Indulge in Madeira Island's Heavenly Cuisine and Wine - a Top Highlight for Visitors!
While Madeira Island in Portugal has many offerings to attract visitors to its sunny shores from far and wide, the region’s food and wine are among the very top of its “Best Of” list. Also known as “the pearl of the Atlantic”, Madeira is a magical destination, boasting everything from majestic scenery to vibrant culture and traditions, and even some of the most amazing weather you will ever experience, year-round. And that’s just to name a few things that make it so special — besides the sumptuous cuisine.
Now about that killer cuisine… It is no secret that Portugal has long been known for its excellent and absolutely off-the-charts culinary delights, and Madeira definitely fits this mold. However, Madeira also “breaks the mold” by bringing something wholly unique to the table (literally). This idyllic island archipelago offers visitors its own distinct specialties.
Based on peasant traditions — simple and no frills, yet hearty and robust —Madeiran dishes rely more on the quality and flavors of local produce, fish, meats, and more to infuse the meal with deliciousness. The idea is that the ingredients are so fresh and flavorful, the methods of preparation and cooking don’t need to embellish much at all in order to produce a purely magical meal. But don’t just take our word for it: You’ll need to come and see and taste for yourself just how spectacular simple, purely good food — and wine — can be. It's almost as if Madeira has a sort of mystical alchemy — the uncanny ability to take simple, fresh fare and with just a bit of salt or a few drops of oil and a dash of spice… produce heaven for your palate.
So, what exactly can you expect to find on the menu in Madeira? We’re glad you asked. The following are just a few of the favorites of locals that visitors also can’t seem to get enough of. We invite you to sit down and indulge in a full-course meal, Madeira style: Bom apetite! (Enjoy your meal!)
Set the perfect tone for a delicious Madeira meal with a warm bolo do caco. This flat circular wheat flour bread is typical of Madeira and can be found on practically every menu in any authentic establishment on the island. Most often served with a generous dusting of garlic butter and parsley, this Madeiran staple puts your standard garlic toast to absolute shame.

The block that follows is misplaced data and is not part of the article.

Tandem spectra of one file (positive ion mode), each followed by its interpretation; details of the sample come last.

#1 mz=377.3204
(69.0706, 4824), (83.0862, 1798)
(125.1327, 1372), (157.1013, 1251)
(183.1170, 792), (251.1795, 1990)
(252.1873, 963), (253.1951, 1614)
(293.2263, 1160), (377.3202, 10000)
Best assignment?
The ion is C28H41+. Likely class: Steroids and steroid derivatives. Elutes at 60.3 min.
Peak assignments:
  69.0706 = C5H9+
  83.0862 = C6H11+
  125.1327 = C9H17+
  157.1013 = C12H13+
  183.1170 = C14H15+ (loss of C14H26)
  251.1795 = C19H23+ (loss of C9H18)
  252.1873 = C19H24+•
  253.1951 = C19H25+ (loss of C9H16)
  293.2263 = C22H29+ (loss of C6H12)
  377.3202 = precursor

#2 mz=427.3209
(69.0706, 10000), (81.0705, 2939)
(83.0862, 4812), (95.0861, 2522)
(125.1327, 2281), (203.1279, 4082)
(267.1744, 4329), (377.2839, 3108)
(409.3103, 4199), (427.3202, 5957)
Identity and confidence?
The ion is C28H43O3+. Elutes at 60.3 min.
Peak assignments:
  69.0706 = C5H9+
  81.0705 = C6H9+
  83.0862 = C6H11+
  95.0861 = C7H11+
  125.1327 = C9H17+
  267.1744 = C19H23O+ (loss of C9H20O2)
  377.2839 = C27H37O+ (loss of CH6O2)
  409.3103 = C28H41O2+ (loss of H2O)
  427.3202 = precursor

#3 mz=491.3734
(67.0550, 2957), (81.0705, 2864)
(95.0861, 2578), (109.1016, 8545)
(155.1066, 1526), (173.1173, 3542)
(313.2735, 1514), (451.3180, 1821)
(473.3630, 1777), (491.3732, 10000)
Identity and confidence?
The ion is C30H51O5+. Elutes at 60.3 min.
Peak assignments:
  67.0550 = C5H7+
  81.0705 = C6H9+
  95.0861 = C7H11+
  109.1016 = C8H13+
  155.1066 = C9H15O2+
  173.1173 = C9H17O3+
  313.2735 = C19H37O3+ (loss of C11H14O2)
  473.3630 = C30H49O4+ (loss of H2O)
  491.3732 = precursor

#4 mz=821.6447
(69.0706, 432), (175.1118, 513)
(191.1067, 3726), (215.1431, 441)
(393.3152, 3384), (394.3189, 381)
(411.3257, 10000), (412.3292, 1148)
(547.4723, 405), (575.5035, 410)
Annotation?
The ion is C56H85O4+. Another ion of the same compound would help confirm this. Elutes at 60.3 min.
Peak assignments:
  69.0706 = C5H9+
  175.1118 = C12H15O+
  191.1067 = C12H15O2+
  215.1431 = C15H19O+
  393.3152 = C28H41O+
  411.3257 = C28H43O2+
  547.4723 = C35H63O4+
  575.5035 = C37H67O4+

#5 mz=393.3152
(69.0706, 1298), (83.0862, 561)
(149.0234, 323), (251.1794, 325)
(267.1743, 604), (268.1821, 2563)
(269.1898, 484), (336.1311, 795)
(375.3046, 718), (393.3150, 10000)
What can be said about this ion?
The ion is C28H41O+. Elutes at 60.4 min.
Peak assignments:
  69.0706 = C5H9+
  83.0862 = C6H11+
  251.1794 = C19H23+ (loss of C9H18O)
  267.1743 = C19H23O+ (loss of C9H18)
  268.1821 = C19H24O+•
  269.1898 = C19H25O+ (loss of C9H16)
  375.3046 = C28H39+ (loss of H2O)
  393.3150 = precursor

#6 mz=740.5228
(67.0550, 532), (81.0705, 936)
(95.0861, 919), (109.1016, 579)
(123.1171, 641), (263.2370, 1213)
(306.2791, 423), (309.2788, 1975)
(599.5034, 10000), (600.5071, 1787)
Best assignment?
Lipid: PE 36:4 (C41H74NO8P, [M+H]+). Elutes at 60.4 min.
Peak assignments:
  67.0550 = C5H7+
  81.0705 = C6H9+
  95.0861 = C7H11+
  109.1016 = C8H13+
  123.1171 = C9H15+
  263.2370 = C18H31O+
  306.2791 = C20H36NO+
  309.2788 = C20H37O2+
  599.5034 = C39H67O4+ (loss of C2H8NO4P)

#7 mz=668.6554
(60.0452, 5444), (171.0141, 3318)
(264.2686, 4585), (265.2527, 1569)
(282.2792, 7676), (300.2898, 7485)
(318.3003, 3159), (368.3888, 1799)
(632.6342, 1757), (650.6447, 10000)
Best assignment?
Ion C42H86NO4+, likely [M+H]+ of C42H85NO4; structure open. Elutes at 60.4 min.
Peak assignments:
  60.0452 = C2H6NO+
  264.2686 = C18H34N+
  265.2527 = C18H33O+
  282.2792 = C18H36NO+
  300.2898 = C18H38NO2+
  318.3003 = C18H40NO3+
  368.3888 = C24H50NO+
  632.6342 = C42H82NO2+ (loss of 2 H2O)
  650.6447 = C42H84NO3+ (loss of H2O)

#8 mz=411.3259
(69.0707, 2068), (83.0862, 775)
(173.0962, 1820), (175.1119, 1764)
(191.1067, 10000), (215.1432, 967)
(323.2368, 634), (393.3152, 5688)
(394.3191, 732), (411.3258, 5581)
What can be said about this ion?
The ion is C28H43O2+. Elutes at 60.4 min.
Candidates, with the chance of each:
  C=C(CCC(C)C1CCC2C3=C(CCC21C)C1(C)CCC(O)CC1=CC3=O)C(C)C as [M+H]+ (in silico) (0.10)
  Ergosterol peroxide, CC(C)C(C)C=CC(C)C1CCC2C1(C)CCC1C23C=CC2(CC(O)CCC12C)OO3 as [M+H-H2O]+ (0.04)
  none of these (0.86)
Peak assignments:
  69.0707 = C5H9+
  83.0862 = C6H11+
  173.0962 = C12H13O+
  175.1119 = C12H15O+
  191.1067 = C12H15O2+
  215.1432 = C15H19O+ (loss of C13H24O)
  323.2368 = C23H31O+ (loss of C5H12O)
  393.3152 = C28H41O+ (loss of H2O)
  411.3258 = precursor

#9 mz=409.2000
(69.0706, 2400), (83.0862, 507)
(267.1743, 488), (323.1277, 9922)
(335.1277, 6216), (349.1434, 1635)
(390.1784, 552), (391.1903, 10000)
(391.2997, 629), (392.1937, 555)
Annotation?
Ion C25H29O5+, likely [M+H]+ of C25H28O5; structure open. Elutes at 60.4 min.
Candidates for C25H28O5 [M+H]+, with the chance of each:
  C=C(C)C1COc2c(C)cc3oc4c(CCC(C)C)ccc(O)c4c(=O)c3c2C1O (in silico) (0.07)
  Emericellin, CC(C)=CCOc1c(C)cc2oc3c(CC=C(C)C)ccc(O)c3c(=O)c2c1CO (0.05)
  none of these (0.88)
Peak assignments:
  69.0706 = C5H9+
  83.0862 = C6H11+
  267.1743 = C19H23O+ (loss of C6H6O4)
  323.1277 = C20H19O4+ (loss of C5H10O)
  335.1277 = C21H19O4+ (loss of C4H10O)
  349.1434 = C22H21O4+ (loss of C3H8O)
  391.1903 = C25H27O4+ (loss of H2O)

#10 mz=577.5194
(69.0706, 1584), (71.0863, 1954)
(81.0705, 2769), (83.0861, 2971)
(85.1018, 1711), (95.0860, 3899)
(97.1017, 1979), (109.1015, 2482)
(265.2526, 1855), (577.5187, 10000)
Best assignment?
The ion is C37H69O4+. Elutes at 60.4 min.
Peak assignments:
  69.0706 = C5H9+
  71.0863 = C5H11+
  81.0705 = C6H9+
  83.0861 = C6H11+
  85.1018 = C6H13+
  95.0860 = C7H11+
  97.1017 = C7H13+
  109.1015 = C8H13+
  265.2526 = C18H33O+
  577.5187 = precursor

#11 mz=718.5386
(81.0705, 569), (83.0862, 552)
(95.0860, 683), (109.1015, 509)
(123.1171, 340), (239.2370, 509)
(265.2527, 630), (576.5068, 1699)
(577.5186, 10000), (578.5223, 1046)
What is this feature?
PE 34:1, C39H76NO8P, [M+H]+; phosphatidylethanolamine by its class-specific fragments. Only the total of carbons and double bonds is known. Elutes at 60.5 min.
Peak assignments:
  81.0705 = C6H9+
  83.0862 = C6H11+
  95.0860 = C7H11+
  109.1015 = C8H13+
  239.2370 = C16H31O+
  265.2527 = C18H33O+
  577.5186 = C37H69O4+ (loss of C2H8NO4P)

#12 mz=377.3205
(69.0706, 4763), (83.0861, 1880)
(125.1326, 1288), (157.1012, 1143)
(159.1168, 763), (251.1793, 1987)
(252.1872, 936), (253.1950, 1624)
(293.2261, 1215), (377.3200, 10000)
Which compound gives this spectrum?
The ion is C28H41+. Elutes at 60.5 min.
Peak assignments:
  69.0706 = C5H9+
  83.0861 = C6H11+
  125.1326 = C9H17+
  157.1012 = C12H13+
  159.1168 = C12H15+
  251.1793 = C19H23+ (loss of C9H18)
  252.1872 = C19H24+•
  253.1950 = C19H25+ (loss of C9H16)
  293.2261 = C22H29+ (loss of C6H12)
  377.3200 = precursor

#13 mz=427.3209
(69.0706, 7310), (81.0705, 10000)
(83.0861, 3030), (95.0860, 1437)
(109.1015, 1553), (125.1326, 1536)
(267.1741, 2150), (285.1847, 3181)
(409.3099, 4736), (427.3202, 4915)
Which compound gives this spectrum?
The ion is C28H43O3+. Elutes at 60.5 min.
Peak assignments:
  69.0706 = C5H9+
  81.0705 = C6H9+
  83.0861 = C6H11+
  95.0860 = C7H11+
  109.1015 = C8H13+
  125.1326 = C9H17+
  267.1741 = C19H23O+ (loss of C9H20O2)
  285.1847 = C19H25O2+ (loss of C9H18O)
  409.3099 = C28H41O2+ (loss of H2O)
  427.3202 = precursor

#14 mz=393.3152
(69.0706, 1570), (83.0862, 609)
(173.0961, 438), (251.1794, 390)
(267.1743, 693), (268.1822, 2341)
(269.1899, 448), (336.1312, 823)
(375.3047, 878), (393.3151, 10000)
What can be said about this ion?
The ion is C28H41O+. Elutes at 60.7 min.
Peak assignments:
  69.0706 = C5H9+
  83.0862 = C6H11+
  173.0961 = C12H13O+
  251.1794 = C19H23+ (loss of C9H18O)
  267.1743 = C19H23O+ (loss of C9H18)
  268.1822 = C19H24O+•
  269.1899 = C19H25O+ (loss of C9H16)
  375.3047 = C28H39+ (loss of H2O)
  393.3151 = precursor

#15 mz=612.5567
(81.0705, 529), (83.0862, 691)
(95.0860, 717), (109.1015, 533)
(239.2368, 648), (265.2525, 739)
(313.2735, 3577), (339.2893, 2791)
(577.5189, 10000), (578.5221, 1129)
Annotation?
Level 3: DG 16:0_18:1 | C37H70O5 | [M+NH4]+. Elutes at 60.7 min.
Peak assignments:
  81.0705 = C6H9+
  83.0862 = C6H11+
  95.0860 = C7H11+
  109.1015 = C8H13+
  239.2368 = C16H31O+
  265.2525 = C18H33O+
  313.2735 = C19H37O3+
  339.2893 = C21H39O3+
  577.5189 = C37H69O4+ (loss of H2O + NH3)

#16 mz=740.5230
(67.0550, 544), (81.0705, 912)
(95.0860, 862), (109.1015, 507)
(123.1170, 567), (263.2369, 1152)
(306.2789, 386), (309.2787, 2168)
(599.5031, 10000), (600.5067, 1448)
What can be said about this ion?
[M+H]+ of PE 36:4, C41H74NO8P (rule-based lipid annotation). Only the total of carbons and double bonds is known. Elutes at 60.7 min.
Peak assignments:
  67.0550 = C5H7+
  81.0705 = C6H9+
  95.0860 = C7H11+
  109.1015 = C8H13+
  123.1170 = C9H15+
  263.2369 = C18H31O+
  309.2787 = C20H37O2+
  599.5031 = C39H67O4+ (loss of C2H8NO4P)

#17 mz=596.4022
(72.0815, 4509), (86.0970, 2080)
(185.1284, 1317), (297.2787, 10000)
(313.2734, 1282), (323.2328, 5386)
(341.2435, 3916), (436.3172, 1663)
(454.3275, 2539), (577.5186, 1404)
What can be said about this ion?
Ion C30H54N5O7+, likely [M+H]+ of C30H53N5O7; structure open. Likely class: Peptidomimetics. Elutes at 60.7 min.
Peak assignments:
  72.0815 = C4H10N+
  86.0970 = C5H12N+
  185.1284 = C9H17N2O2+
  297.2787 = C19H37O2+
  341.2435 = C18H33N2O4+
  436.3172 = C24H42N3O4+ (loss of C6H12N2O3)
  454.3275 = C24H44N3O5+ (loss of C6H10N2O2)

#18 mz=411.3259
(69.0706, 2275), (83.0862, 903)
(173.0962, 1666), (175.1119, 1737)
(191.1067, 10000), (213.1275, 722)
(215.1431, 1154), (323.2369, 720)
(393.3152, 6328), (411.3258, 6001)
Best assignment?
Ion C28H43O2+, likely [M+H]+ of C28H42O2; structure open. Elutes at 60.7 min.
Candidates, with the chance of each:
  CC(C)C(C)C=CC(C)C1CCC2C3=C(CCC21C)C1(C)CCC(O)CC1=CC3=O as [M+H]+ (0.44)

Clearly fans of garlic, Madeirans also love to begin a nice meal with lapas, better known as grilled limpets, most often served with islanders' beloved garlic and a slice (or generous squeeze) of lemon. This traditional specialty dish features seafood most certainly caught fresh from the sea that day and is served in a sizzling hot pan, taken directly from the grill to your table. It simply doesn’t get much fresher than that!
If soups are more your style, an excellent start to your meal in Madeira would be a savory bowl of sopa de tomate e cebola. Translated as tomato and onion soup, this offering is anything but your basic Campbells canned concoction, as the way it is served here will make your mouth water and your lips curl into a satisfied smile. Here in Madeira, the soup is served topped with a poached egg.
Also a hit with both locals and residents alike — and similarly featuring a poached egg — is açorda, a bread-soup made of generous hunks of bread, garlic, poached egg, winter savory and olive oil, with hot water poured over everything and a huge part of the national cuisine scene. If comfort food is what you are after, we’d say that this eggs-ellent dish more than fits the bill.
Now, let’s move on to the mains…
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Culinary Creations for the Carnivores
Meat lovers can rejoice, as Madeira has much to offer in the way of excellent carnivorous cuisine. Among the locals' and visitors' favorites is espetada, which features generous hunks of regional beef seasoned with garlic and salt, then skewered onto a stick (or a branch of bay leaves during festivals and local celebrations) and left to grill over smoldering wood chips.
Also on the menu is carne vinha-d'alhos, which features smaller pieces of pork that have been marinated for more than an entire day in a magical mixture of garlic, wine, and bay leaves, then cooked in the same sumptuous sauce. Although a particular specialty enjoyed over the Christmas holidays, this meal is so yummy, you could get away with indulging in its flavors year-round.